Indiana Tapping Tech Pipeline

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"You can't grow technology in Indiana." It's a mantra that naysayers have been repeating for years, citing the state's perceived resistance to change and lack of oceans or mountains as reasons it could not build a robust tech work force. The numbers are beginning to tell a different story. In 2015, the Indiana Economic Development Corp. says 20 percent of its deals in a record-setting year were in the tech sector, a 150 percent increase over the previous year. "It's based on work force," said Indiana Secretary of Commerce Victor Smith in an interview on Inside Indiana Business Television. "Companies are continuing to choose and expand in Indiana for reasons and it starts with the Hoosier work force."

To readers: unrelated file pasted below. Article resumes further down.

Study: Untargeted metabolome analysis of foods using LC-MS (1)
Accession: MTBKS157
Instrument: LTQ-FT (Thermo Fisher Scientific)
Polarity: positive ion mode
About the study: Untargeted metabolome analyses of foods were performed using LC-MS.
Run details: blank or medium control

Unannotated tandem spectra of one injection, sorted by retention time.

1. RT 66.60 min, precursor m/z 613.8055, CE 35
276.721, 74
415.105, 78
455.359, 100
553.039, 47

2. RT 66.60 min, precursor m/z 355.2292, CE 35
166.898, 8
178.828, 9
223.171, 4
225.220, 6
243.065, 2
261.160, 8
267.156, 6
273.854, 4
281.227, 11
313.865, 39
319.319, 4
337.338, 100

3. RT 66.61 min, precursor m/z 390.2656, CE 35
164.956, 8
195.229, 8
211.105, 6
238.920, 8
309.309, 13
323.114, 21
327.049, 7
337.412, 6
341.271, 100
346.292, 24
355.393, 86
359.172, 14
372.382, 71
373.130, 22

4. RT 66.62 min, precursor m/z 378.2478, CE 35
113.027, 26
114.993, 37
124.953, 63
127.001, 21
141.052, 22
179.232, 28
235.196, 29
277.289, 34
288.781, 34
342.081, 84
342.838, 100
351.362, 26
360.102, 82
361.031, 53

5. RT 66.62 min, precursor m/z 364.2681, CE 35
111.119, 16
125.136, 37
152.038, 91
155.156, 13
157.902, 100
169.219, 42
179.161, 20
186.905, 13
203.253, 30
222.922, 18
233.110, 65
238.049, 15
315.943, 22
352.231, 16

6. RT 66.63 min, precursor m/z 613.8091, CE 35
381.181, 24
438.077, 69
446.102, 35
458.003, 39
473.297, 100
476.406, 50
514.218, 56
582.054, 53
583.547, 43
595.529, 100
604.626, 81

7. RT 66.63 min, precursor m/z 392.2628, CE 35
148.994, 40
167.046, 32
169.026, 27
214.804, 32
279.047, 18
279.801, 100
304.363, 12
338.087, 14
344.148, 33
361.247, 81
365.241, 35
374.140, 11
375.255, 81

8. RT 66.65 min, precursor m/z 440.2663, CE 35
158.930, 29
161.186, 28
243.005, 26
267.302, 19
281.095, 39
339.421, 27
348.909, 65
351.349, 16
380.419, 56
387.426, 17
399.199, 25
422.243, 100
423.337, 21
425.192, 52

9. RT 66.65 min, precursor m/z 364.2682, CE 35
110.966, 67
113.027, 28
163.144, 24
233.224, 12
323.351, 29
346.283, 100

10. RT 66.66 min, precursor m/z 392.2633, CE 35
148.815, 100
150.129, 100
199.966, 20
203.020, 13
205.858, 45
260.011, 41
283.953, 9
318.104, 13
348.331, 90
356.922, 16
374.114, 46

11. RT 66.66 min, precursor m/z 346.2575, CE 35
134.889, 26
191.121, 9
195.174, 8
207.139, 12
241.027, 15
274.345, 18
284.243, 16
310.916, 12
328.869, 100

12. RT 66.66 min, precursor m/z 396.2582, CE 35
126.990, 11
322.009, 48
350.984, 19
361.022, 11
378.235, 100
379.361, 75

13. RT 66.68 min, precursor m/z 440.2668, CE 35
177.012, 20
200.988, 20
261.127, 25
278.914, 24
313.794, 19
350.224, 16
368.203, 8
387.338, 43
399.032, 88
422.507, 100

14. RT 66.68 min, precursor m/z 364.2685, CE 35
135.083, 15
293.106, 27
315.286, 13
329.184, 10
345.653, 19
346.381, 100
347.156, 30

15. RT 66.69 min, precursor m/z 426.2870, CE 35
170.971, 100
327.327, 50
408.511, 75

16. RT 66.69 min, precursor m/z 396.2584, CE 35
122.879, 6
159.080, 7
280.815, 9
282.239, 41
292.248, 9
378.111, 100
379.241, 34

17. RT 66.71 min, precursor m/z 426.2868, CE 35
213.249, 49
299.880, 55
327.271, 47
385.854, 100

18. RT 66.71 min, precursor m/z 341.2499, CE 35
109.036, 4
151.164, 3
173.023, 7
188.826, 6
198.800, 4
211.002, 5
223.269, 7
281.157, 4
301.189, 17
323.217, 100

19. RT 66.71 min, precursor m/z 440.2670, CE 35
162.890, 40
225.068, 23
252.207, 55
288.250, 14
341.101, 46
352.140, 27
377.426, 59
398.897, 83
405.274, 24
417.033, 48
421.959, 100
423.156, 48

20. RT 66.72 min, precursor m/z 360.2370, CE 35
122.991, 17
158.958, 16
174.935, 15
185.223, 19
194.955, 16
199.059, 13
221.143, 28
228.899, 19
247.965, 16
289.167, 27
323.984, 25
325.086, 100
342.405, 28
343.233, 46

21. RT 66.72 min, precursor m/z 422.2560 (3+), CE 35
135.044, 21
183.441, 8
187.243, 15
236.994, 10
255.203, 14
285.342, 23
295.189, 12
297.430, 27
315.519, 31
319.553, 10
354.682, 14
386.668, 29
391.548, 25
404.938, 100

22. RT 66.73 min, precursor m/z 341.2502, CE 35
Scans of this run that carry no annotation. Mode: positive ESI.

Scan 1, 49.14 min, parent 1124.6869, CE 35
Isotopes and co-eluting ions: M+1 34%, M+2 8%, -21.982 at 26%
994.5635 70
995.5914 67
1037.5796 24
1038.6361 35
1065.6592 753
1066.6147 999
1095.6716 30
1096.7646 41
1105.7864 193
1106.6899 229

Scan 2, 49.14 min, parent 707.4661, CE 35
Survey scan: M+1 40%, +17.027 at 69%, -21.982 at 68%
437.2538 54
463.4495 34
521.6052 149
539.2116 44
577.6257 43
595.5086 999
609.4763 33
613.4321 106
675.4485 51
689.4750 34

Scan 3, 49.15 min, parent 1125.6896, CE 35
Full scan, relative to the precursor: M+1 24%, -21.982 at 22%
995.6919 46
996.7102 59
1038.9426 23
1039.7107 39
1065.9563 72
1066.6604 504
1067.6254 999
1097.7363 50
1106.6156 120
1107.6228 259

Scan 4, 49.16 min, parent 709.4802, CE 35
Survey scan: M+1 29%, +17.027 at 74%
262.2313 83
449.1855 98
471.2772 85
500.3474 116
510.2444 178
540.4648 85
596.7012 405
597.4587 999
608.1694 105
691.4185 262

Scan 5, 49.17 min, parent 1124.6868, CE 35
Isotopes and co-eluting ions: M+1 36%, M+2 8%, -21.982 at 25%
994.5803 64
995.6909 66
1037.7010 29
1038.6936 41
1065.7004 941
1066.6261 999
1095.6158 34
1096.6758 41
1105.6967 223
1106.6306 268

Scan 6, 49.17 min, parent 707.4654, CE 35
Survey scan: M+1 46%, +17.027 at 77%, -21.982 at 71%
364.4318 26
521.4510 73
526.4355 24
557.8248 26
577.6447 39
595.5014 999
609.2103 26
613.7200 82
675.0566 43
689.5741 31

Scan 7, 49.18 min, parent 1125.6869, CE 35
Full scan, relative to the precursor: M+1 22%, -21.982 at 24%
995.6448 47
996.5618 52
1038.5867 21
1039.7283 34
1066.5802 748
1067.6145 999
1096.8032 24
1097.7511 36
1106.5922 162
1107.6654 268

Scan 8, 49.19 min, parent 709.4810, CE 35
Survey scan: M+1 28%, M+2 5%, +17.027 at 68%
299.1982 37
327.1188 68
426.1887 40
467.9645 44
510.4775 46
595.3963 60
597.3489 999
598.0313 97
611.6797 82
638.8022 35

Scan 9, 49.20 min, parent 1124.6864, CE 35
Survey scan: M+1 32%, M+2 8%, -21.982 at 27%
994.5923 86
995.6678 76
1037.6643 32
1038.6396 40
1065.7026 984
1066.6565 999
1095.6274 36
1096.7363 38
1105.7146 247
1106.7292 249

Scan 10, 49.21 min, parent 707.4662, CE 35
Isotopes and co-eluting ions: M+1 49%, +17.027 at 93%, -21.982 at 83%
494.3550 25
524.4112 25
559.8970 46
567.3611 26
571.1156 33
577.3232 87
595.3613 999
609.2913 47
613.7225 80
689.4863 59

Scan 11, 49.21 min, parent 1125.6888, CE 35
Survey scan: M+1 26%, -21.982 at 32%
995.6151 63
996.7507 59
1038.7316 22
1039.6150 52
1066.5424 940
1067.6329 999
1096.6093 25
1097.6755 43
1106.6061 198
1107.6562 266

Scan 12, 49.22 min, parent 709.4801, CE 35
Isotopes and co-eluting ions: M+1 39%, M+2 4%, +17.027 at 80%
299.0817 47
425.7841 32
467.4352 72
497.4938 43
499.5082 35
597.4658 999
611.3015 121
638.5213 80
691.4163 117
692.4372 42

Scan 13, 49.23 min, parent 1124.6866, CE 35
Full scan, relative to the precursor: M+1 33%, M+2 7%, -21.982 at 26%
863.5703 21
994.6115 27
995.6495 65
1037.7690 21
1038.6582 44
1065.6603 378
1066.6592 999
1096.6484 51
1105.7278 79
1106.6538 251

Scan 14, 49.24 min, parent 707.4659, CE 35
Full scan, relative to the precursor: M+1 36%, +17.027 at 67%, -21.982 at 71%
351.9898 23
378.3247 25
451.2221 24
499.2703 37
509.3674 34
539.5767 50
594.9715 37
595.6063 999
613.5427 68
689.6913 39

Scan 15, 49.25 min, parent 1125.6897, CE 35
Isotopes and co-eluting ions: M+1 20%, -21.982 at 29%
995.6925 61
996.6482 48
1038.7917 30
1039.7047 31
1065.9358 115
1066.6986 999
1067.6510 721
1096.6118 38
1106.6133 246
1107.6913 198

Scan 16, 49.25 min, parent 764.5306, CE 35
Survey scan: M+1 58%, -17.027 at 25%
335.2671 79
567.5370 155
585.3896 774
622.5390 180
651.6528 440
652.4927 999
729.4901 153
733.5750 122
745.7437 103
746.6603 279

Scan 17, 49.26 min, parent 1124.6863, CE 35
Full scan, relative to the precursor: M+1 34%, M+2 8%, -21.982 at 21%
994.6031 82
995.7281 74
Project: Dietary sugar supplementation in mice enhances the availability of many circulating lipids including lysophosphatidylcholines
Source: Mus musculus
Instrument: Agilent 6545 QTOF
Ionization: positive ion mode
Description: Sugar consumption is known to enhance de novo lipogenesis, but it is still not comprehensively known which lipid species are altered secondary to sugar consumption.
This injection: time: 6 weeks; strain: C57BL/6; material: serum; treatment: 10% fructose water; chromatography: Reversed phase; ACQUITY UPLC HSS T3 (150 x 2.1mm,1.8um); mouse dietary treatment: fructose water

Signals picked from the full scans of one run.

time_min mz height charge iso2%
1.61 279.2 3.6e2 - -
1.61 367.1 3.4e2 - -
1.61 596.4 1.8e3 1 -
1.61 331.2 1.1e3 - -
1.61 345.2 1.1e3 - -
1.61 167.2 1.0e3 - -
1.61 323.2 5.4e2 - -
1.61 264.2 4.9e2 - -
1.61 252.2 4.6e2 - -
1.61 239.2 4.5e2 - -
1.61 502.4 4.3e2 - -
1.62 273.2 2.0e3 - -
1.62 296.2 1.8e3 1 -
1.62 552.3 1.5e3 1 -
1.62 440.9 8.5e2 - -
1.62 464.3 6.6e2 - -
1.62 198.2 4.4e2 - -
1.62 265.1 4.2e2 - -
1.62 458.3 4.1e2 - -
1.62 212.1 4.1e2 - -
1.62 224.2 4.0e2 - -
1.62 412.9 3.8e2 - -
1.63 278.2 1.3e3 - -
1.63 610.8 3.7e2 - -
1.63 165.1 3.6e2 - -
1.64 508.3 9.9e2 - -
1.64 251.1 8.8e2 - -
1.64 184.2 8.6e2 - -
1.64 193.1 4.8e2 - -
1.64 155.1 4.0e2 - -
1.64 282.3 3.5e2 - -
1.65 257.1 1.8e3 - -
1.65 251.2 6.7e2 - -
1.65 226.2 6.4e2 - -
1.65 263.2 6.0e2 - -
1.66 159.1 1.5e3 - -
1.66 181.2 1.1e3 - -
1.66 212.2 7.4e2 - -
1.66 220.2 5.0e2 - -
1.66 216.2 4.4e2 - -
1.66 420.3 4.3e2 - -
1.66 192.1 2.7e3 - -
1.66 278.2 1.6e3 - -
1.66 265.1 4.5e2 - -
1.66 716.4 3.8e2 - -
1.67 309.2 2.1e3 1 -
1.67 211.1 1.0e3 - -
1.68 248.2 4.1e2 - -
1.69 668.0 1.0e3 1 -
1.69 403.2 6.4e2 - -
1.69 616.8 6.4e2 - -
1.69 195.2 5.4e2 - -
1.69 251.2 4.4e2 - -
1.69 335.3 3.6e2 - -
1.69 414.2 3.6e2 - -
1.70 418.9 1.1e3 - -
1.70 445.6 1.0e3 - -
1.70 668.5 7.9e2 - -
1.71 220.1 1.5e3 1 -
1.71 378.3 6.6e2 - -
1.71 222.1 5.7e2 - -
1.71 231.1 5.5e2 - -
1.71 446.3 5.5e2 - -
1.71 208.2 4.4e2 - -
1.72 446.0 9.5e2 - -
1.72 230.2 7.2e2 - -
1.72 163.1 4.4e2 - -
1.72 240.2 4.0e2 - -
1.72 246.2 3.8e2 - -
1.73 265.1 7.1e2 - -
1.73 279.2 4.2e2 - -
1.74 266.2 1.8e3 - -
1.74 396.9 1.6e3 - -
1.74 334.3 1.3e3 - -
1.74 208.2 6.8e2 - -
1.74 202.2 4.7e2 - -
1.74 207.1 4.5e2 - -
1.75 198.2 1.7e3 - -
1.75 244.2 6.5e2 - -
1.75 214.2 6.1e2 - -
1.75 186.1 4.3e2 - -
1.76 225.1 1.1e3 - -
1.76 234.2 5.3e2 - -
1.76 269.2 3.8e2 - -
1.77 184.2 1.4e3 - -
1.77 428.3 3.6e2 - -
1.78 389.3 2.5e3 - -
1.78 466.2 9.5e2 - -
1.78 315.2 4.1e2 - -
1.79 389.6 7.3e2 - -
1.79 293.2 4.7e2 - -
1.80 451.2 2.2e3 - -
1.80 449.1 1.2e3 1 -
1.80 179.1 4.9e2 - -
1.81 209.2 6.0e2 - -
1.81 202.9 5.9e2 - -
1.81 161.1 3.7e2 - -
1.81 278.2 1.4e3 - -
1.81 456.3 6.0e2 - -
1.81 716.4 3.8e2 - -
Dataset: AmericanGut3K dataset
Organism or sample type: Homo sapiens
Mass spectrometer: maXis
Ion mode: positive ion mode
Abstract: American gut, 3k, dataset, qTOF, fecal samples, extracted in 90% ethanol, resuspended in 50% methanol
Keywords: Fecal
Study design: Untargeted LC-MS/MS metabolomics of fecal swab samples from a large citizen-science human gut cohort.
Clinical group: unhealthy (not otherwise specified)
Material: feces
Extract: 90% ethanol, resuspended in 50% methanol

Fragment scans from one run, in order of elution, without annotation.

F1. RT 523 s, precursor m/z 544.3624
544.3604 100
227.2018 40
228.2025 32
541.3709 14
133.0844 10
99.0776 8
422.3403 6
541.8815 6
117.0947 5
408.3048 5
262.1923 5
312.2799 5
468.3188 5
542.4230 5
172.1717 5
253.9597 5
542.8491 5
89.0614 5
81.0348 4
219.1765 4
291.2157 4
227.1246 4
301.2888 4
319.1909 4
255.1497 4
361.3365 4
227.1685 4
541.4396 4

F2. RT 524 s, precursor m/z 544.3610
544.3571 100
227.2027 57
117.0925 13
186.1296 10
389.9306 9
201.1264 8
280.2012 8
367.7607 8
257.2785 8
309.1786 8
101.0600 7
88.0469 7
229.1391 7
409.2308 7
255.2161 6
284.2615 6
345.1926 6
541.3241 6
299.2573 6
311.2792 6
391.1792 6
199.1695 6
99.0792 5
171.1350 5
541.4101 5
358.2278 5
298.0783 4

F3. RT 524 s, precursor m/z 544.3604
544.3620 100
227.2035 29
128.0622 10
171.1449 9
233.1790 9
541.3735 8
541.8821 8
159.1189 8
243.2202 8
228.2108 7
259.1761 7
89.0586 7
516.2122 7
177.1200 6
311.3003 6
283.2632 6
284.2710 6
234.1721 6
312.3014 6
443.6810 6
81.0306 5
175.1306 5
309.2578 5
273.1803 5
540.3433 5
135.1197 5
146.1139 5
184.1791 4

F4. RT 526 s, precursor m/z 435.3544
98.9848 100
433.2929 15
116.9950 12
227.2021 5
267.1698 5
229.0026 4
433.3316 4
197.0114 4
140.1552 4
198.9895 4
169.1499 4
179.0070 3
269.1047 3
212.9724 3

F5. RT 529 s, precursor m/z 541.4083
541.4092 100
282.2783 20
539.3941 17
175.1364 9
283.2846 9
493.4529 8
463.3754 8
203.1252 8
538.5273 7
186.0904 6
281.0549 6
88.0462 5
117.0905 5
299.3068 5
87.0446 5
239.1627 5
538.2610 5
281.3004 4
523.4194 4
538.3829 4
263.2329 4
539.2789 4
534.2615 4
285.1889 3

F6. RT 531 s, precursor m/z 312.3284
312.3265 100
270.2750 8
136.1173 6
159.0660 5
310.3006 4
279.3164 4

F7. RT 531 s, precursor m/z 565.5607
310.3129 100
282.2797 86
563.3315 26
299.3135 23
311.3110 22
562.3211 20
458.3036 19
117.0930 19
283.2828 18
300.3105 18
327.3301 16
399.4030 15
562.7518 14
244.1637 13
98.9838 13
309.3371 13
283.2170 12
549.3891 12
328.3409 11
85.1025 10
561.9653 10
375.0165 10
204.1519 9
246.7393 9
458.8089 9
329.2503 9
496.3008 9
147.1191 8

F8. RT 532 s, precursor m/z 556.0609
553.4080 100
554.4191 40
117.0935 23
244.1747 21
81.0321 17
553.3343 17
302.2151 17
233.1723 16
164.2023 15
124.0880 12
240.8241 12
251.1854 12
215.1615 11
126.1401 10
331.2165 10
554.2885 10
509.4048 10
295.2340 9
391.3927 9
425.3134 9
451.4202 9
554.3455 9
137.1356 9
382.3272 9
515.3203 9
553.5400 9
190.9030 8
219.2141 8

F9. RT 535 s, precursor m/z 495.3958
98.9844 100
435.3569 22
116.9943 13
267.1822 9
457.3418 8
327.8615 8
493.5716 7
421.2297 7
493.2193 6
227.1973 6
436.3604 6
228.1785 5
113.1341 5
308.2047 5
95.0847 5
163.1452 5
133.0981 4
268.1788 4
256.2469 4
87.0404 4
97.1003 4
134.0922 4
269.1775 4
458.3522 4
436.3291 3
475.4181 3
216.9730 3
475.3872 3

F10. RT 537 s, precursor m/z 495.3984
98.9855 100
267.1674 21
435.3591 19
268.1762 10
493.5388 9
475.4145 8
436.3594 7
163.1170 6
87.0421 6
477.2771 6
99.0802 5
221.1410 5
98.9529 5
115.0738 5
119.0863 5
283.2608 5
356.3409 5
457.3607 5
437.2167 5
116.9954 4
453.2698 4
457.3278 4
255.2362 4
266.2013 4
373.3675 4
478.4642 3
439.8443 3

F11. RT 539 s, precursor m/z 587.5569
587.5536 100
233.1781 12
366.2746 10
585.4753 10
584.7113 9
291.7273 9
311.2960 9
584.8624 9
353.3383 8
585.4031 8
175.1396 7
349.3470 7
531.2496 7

Overall, the IEDC says more than 300 deals in 2015 resulted in commitments for more than 26,000 jobs and more than $4.7 billion in private investment. The surge in tech deals is especially sweet for Indiana because they typically pay much more than the state’s average wage.

The news validates a flurry of activity and building momentum in the tech space, in particular in the Indianapolis region, where IT jobs are growing at three-times the national average, according to tech advocacy group TechPoint.

In August, San Francisco-based cloud computing company Appirio announced plans to locate its corporate headquarters in downtown Indianapolis and add more than 400 jobs. Meantime, Austria-based digital marketing firm Emarsys selected Indy for its North American headquarters with plans to add 170 jobs

State leaders admit much work remains to get tech companies and entrepreneurs to flourish outside of central Indiana.

The state's Regional Cities Initiative, which recently awarded north central, northeast and southwest Indiana $42 million each for ambitious projects, is viewed as a means to help by building a talent pipeline statewide. "One of the things that can hinder our continued growth is talent," said Smith. "We want to find ways to attract and retain talent."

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